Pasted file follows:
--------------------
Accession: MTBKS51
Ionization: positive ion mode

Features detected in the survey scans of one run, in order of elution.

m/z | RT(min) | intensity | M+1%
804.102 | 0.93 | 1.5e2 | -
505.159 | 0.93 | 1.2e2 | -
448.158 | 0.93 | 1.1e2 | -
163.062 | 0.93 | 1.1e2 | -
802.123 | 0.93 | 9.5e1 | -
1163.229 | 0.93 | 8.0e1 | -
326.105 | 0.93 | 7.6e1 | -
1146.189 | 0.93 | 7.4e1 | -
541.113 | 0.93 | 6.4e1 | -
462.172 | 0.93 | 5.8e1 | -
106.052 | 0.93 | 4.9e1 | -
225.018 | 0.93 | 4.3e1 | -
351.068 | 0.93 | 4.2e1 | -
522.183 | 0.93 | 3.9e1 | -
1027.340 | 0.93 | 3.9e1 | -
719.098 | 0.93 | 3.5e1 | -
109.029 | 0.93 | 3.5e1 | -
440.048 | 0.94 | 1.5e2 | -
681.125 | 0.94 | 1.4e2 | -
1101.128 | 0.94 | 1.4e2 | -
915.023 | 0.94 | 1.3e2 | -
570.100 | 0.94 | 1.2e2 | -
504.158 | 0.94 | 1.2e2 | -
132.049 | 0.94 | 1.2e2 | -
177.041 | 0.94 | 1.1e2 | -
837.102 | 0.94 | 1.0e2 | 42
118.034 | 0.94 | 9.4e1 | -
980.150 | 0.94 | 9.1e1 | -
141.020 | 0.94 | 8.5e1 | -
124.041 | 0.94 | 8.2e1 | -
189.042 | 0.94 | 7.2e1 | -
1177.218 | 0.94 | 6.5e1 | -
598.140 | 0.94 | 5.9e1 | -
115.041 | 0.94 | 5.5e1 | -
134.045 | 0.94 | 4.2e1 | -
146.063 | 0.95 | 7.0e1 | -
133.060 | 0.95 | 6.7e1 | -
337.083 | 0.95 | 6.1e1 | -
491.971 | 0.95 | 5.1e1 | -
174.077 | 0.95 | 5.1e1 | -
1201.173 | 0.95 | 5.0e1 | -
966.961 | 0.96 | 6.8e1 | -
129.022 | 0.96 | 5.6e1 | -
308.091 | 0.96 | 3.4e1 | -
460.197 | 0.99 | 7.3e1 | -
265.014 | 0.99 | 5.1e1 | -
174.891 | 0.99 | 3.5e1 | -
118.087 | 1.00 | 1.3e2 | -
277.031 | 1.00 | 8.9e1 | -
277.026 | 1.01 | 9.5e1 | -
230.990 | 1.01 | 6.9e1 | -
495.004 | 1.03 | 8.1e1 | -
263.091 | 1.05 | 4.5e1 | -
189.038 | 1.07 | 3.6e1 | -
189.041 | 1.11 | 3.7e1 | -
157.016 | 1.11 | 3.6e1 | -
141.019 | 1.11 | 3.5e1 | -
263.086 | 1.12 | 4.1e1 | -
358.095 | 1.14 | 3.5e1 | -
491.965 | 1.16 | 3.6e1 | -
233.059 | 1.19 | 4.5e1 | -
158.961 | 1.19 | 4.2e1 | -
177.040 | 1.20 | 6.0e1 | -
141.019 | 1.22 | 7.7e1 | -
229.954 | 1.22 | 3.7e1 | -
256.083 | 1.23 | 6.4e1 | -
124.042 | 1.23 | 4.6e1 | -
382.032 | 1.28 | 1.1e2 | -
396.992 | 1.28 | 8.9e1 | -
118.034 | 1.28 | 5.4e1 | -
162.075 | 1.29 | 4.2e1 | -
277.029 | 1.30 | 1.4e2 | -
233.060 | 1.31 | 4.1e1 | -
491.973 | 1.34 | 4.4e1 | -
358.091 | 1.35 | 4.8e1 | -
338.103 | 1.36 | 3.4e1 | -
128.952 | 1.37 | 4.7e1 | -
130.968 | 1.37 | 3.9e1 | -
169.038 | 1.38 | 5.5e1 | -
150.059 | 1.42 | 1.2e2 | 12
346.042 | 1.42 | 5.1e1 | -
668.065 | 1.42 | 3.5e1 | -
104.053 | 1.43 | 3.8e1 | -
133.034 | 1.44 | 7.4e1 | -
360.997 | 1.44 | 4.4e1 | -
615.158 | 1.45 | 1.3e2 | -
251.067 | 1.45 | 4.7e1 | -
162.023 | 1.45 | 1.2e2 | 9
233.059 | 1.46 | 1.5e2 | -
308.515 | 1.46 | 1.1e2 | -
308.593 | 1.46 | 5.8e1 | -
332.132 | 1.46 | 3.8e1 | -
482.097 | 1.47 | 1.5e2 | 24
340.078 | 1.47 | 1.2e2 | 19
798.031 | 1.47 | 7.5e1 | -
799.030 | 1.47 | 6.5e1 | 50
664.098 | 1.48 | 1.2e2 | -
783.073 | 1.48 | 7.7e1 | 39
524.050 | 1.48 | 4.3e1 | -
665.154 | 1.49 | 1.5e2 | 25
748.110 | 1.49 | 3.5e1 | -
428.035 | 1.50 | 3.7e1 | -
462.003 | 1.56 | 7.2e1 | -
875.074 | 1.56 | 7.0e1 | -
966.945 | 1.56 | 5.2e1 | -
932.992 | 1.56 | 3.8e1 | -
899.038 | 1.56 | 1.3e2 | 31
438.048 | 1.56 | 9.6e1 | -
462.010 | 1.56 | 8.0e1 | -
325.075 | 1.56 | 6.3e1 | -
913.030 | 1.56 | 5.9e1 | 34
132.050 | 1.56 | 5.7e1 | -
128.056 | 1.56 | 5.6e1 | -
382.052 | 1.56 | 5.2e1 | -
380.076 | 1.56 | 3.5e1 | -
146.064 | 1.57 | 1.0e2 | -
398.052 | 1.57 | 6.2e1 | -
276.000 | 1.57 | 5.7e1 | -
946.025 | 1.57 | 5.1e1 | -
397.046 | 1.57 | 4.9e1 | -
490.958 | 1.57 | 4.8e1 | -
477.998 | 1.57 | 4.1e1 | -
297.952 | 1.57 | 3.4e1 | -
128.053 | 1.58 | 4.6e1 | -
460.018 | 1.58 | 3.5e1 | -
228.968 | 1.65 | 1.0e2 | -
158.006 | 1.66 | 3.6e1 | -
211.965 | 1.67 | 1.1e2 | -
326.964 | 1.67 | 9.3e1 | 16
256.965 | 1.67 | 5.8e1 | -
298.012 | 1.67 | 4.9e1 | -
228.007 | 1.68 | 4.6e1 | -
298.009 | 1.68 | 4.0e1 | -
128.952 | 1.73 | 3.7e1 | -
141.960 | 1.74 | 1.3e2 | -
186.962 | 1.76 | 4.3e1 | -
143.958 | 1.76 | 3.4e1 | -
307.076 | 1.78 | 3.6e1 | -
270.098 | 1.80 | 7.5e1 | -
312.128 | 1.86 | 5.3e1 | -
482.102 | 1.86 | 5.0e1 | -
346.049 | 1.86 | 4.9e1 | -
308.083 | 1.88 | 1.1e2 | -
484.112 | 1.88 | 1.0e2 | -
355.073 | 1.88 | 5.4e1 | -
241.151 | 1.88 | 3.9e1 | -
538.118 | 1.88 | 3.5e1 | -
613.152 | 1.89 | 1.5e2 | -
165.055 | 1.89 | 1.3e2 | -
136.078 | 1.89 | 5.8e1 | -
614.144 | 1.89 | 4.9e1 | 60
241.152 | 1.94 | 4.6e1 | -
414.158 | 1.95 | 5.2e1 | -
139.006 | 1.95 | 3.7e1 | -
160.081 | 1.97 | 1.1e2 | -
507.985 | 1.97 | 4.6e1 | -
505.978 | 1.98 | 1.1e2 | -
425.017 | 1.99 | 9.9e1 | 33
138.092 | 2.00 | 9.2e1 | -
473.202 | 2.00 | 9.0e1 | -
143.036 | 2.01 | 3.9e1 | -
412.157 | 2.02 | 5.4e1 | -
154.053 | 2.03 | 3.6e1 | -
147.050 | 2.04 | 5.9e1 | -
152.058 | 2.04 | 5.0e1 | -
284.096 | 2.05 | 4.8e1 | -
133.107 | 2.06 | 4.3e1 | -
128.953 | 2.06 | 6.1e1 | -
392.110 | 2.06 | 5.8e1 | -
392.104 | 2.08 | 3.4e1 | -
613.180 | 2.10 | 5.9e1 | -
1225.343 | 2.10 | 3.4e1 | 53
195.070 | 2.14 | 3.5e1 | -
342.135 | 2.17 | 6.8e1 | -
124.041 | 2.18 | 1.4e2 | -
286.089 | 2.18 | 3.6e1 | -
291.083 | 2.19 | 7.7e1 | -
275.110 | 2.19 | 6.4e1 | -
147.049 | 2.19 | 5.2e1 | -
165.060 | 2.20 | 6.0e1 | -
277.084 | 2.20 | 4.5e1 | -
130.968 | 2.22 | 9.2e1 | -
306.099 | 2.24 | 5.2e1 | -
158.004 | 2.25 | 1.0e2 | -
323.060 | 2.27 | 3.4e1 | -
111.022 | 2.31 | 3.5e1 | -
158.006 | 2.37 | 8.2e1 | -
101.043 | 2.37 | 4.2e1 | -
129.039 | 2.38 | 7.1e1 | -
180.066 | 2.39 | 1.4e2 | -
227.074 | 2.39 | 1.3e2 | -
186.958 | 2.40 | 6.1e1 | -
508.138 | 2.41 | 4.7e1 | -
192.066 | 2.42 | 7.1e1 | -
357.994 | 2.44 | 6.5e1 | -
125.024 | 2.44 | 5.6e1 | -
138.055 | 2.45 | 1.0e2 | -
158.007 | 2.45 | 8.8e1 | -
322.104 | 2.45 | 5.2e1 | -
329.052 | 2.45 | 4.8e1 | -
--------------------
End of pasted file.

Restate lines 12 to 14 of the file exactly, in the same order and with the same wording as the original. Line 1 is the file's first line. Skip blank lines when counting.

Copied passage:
1146.189 | 0.93 | 7.4e1 | -
541.113 | 0.93 | 6.4e1 | -
462.172 | 0.93 | 5.8e1 | -